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I found the circuit for Type2 compensator in the following link I would like to know the relationship of OUT with IN and Vref (Fig.7)
There's no one general solution to this, because the system you're trying to compensate may have any sort of transfer function. The method I prefer is the K factor method described here. Basically you pick a desired crossover f
Having a crossover frequency lower than the input filter resonance frequency can help ensure that the system is stable, but it also means that there will be greater feedthrough from input to output in the band between the crossover frequency and the input filter cutoff frequency. A well-designed supply will have the input filter resonant frequency
"The problem with a conditionally stable system is that something may cause a gain decrease, for example increased load or decreased line voltage, and this could cause the system to go unstable. This is why conditionally stable systems are testing Power Sources For Stability generally to be avoided, although there are advantages to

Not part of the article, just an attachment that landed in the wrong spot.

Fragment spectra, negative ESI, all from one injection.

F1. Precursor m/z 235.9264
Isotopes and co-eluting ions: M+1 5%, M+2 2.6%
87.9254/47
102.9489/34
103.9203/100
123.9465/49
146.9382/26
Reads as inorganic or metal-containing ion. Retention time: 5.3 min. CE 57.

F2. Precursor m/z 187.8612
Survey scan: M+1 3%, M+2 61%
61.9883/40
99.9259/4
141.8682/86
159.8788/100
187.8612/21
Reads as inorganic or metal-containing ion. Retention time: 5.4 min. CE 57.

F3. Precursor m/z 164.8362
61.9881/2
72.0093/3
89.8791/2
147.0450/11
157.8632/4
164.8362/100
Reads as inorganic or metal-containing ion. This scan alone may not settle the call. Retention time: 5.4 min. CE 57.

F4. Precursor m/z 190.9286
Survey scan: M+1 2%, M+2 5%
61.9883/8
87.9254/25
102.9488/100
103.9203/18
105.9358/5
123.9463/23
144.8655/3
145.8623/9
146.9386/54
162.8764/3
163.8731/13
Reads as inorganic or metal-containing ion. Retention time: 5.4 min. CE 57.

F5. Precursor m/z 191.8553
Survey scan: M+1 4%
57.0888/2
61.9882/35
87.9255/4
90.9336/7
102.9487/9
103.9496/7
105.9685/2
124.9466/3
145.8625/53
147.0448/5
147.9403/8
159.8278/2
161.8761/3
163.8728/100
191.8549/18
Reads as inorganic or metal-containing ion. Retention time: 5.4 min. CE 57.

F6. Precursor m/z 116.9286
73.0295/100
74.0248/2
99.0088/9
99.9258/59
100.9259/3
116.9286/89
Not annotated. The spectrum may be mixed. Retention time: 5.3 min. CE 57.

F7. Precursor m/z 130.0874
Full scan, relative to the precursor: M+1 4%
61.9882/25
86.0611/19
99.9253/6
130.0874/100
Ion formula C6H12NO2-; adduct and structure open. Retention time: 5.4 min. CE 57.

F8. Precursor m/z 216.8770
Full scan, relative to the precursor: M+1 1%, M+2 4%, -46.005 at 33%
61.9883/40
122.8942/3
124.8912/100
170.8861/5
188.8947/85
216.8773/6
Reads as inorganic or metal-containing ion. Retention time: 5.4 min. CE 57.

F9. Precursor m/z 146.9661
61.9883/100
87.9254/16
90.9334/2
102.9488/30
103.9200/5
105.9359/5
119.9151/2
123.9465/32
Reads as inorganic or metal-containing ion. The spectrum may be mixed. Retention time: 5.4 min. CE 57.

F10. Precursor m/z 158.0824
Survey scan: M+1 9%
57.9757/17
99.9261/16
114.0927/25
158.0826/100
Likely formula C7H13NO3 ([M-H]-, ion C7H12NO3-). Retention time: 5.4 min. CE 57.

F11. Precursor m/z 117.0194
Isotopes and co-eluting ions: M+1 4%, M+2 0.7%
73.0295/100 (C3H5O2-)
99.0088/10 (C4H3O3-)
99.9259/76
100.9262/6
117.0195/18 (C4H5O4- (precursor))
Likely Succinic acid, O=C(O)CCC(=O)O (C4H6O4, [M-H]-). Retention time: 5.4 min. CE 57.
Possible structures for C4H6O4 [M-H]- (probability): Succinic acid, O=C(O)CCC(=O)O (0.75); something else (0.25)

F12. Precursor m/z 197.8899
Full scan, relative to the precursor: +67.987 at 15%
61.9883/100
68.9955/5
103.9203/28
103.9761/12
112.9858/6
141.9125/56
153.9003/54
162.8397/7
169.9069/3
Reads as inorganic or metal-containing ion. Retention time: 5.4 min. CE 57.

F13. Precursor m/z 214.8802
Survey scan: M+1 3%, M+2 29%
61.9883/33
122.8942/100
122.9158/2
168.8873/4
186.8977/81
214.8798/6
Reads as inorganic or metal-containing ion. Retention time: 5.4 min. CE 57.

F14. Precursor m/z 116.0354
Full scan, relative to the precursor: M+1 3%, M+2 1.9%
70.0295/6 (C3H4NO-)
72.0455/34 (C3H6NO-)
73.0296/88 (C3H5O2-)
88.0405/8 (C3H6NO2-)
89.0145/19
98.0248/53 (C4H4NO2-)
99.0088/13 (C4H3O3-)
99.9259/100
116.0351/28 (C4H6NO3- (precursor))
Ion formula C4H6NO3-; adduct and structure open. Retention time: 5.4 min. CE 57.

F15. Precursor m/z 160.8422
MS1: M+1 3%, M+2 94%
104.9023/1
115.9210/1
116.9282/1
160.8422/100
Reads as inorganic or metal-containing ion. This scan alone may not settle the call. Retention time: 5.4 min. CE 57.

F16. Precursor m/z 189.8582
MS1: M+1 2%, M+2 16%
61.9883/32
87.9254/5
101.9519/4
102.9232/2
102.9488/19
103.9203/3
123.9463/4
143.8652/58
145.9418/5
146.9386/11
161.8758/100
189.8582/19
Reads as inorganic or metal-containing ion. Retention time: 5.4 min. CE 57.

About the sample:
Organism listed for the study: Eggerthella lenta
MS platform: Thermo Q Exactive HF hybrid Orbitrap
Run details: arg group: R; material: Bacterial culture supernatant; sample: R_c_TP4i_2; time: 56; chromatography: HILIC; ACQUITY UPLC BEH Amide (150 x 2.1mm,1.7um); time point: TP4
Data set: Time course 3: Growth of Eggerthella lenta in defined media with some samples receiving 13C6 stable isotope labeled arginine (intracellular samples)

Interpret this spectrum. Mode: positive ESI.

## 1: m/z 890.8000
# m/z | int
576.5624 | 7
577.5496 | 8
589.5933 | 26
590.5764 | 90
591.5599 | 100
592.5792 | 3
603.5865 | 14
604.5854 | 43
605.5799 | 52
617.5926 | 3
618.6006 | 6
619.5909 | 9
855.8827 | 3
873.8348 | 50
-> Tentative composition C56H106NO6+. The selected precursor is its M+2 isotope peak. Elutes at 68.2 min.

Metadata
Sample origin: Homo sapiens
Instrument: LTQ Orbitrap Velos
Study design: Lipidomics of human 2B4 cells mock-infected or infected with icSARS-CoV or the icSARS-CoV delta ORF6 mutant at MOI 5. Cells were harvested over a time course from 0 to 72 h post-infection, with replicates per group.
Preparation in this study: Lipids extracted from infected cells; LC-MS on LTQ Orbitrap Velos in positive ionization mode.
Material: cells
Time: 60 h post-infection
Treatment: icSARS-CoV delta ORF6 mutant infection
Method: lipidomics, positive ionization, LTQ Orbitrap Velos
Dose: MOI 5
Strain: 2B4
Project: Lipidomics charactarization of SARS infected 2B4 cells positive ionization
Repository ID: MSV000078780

First I recommend reading the following appnotes from venable tech: For loop compensation, you need to decide on what loop bandwidth and phase margin you need. For a given supply circuit, there are practical limitations on what can be achieved.
I kind of doubt that there are companies that specialize in that, but there are companies like venable Industries that make instruments for that purpose, or you could probably contract it out to a general engineering firm. It's really not hard to do yourself. venable has tech notes that pretty much describe exactly how it's done.
see pg. 3 at the bottom : A negative inductor is a capacitor whose impedance increases with increasing frequency. This is potentially a useful element for modeling bizarre impedances. Also see an article about a Hartley oscillator:
It looks like a forward converter without reset wiring. Please check your schematic. For your question, the voltage loop may need compensation; at mean while, your current loop may or may not need a compensation slope for current loop stability. Look up the current mode control material or text book. Couple links for your reference ece-w
Why UC384X need to this compensation if duty greater than %50? see this link: stefano
It looks pretty normal (see data sheet, electrical characterisctics: ) .. Try to set venable=L (0V) and the quiescent current consumption should drop below 20mA .. Regards, IanP
Try this paper: "Current Mode Control" Regards, IanP BTW, VVV has done great job !!!
another agood:
pls.. check .. It may be useful to some extent Why not just post a link? You can get that book here the eda upload book section "switching" find several books on SMPS. Also check here. www.venab